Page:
I mentioned multiple times that Scorn is visually a pretty disturbing game. Exposing the player to gruesomeness can only work to a certain extent after it becomes pure background noise. There’s no beauty here that serves as the counter-point to sinewy, cancerous growth and cursed machinery. After a while, it all blurs and devolves into only a slightly repulsive sight. Most of the later levels are vast, maze-like multi-corridors of misery – a prolonged stay there won’t scare or even unsettle you after the initial “Ewww”. In short, Scorn becomes less and less atmospheric as you spend more time playing it.

The Dark Descent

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In 2017, PewDiePie theatrically screamed while playing a very early game build. That was, of course, a melodramatic overreaction, but it summarizes the intent behind the game. It was supposed to be terrifying and super-unsettling, which works for a chapter or two, but the raw horror slowly devolves into frustration. I’m sure the developers would like Scorn to be considered a next-gen Amnesia, but that comparison would be ridiculous. Scorn has a promising start, but its torch soon fizzles into mediocrity and downright lousiness.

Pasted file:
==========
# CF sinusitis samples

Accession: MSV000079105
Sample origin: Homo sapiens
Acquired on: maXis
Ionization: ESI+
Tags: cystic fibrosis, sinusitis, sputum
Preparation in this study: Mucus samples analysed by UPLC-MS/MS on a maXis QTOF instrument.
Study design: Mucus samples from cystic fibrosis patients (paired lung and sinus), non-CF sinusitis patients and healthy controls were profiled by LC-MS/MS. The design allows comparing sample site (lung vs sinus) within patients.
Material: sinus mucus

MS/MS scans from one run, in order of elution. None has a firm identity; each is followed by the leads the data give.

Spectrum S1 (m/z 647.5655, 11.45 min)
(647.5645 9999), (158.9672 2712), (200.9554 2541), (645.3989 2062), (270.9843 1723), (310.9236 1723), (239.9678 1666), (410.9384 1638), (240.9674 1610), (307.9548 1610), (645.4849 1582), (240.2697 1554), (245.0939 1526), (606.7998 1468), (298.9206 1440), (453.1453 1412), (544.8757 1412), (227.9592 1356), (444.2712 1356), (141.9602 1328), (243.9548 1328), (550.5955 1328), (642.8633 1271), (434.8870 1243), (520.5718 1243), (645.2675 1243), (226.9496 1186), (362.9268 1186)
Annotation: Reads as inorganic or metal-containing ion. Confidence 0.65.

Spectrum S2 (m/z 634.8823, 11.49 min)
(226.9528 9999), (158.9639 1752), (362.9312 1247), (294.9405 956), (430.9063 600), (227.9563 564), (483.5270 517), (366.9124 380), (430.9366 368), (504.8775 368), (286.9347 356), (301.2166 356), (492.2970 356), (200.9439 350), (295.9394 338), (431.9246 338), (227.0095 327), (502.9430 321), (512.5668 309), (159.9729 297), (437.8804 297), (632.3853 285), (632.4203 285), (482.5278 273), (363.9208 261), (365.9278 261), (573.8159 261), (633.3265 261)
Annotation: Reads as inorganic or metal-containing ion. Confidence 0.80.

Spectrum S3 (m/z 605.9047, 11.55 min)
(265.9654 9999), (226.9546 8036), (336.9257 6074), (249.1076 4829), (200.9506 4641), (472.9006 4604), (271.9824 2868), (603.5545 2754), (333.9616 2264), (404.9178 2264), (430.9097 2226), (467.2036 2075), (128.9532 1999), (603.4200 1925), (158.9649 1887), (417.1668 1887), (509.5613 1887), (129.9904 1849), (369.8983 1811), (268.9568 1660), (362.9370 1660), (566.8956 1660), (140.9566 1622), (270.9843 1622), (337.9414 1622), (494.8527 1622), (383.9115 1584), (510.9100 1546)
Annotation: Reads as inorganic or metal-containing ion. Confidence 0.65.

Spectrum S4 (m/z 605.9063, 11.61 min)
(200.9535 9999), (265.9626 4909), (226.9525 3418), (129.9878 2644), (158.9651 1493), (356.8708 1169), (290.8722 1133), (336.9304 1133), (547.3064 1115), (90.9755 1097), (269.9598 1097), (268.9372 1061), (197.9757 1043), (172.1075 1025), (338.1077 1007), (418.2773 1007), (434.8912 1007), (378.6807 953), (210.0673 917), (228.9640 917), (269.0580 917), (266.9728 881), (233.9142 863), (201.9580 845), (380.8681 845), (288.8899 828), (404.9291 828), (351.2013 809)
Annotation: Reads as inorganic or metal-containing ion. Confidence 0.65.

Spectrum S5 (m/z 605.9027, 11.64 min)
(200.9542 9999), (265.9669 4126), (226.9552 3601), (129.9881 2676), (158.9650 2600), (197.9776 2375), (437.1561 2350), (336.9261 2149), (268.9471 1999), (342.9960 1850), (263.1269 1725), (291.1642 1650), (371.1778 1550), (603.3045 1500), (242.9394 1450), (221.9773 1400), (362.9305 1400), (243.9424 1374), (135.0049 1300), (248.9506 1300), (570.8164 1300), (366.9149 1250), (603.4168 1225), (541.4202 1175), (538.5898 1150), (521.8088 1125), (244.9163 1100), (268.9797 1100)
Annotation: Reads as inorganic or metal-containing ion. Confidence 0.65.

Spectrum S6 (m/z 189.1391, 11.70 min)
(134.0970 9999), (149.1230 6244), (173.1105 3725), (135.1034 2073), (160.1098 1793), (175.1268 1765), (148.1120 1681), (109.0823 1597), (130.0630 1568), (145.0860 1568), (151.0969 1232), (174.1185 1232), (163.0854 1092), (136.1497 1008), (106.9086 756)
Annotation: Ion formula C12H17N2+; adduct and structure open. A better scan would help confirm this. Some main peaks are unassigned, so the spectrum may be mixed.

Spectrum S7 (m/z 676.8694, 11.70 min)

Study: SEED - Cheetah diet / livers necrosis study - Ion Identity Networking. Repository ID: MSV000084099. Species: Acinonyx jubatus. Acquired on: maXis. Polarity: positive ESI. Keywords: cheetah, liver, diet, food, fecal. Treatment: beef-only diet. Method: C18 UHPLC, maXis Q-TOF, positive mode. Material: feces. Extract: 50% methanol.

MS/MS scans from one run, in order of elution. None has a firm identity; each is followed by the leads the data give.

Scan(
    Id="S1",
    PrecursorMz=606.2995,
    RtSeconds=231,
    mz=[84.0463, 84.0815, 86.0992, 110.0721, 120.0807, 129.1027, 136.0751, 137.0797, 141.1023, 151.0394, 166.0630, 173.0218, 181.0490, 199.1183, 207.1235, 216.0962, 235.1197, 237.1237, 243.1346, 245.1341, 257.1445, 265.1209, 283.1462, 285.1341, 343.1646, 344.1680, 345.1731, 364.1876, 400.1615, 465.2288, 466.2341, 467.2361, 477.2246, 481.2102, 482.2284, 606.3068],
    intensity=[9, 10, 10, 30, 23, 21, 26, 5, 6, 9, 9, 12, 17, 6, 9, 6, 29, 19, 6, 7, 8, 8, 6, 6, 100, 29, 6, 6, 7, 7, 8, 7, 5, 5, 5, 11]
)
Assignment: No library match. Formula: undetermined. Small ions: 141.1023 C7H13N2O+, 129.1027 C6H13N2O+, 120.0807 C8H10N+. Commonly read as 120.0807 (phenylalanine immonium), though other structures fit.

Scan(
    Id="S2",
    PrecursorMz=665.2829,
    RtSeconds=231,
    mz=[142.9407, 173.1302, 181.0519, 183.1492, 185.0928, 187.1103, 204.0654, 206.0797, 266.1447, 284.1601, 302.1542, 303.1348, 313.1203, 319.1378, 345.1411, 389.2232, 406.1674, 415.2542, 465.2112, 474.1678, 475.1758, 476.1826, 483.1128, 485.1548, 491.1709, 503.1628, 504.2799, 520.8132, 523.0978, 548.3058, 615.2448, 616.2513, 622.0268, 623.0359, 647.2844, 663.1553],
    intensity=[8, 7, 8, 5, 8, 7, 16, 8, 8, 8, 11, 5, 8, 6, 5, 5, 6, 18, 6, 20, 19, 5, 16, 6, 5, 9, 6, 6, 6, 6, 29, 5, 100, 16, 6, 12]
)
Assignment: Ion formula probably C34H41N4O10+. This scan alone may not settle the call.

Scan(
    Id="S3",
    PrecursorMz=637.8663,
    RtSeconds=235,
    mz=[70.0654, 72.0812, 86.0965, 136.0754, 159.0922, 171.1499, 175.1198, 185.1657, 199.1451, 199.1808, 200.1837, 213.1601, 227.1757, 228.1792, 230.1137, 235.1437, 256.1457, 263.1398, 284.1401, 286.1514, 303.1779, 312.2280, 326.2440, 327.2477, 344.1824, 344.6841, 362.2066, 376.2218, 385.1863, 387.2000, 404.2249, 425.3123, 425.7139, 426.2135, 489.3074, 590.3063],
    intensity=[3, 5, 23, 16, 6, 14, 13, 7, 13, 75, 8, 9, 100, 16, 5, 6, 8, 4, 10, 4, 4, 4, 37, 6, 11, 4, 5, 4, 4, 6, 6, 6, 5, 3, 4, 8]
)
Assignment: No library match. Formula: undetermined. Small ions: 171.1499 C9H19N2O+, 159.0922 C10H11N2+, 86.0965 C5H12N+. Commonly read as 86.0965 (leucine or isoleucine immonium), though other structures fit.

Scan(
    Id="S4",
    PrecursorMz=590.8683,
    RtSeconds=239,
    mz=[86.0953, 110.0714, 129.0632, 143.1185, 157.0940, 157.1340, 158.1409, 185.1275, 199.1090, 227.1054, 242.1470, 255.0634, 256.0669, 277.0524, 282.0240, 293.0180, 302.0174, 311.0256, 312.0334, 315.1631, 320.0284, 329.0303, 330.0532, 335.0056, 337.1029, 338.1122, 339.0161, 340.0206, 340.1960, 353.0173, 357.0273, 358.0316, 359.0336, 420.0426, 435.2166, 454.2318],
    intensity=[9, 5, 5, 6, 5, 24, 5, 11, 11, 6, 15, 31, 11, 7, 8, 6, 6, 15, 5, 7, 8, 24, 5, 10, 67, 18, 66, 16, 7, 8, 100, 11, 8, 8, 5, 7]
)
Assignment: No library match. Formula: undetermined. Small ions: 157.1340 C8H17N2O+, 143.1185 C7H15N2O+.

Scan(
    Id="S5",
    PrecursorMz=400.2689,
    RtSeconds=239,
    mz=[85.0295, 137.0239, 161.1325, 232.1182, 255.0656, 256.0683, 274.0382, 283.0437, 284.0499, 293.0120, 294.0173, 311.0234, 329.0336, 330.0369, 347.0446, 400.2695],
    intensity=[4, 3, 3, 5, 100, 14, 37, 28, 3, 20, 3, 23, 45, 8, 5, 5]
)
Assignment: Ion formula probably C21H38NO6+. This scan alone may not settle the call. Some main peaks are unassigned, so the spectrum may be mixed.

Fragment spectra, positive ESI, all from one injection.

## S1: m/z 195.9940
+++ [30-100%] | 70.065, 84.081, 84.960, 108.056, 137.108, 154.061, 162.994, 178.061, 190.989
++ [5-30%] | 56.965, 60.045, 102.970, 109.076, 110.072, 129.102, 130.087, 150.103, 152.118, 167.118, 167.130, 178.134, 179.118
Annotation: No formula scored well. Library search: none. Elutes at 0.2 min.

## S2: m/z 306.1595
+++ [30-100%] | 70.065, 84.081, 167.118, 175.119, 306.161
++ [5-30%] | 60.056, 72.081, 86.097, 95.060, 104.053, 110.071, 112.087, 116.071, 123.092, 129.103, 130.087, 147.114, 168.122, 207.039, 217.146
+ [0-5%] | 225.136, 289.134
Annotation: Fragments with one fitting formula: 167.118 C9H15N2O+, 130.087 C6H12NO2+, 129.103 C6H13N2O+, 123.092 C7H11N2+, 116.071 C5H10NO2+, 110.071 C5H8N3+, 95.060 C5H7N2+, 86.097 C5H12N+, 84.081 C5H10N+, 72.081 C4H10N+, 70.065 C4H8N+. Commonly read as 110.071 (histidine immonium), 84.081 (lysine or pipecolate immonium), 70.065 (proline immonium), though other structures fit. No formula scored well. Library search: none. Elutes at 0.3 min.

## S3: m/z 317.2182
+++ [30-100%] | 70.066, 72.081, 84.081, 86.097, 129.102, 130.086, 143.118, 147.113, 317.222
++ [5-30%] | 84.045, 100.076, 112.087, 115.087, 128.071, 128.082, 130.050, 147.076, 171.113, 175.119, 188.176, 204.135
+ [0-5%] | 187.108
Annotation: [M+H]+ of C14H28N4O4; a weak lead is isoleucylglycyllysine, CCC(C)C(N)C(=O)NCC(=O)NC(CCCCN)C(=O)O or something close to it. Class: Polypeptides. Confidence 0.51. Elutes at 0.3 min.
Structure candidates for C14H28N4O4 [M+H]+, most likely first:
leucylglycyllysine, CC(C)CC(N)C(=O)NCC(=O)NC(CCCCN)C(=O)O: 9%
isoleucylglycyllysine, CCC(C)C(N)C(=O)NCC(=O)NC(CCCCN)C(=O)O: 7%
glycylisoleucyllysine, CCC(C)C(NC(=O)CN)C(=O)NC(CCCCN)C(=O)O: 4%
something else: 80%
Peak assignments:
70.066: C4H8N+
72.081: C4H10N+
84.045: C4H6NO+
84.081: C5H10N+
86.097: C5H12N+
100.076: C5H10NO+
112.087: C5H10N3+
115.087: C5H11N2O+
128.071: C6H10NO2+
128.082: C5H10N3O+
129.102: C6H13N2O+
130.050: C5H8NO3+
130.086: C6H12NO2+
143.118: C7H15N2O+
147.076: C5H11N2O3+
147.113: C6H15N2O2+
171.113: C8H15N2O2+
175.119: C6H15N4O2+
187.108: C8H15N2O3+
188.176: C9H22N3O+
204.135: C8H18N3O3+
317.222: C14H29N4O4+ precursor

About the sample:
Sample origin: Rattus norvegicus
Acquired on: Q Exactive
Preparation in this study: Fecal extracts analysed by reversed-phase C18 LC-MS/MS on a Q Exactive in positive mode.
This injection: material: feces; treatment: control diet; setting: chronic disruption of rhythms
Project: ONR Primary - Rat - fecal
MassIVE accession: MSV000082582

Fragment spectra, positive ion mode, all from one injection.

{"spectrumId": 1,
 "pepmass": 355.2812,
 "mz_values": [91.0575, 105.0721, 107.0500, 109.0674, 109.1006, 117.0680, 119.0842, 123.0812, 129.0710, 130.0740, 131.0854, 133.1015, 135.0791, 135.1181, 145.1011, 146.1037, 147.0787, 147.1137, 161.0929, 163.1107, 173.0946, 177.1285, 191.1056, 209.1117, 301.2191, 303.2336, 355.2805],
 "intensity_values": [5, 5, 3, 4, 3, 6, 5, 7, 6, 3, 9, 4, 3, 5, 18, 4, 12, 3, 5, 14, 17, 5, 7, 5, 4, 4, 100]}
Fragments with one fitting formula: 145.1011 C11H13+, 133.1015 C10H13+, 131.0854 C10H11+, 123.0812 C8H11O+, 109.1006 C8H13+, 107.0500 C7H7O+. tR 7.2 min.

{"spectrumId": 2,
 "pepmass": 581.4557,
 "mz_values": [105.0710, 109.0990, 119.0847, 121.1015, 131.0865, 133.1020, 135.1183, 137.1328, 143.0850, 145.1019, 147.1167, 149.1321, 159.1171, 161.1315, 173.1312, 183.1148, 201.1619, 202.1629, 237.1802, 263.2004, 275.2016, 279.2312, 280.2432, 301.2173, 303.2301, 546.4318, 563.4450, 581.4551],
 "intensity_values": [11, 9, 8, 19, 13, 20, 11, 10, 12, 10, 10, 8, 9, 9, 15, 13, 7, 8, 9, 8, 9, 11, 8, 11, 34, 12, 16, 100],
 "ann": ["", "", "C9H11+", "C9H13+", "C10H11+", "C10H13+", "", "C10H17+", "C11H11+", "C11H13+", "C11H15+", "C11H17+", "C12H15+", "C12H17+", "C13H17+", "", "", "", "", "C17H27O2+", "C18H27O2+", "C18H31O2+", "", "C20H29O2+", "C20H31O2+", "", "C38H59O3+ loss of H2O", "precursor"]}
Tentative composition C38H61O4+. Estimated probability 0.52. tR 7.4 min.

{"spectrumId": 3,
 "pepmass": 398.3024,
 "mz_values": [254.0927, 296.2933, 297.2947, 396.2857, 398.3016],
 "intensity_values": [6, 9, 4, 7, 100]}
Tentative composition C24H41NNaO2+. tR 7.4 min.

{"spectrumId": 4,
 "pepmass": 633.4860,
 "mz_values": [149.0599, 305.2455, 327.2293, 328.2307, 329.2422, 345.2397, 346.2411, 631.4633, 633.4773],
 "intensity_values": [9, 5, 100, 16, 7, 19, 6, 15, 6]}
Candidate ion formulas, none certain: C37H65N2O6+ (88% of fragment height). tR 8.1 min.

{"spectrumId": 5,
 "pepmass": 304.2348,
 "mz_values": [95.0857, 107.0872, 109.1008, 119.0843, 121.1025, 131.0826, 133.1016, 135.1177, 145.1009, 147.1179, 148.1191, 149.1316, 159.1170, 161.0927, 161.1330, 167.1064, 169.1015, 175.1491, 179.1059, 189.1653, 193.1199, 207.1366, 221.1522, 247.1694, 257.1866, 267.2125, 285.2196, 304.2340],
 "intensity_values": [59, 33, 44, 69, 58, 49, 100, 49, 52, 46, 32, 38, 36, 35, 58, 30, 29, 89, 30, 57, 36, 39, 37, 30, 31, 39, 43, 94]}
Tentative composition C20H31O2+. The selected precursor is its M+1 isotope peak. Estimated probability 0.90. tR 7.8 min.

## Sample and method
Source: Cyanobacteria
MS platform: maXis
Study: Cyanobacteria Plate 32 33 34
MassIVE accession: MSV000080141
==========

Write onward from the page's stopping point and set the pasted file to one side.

• Profoundly creepy aesthetics inspired by the works of H.R. Giger and Zdzisław Beksiński.


  • Many puzzles seem really out of place and designed to annoy.
  • Several game-breaking bugs and other technical issues like stuttering.
  • Exclusive reliance on confusing environmental storytelling.
Review platform: PC
Developed by: Ebb Software
Published by: Kepler Interactive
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Author Serge profile picture
Having games be part of his life since Commodore 64 it was only natural that Serge co-founded With every new game he travels from being the Noob to being Gosu. Whether he does coding or editorial work on the website he is still amazed by the fact that gaming is what he does for living.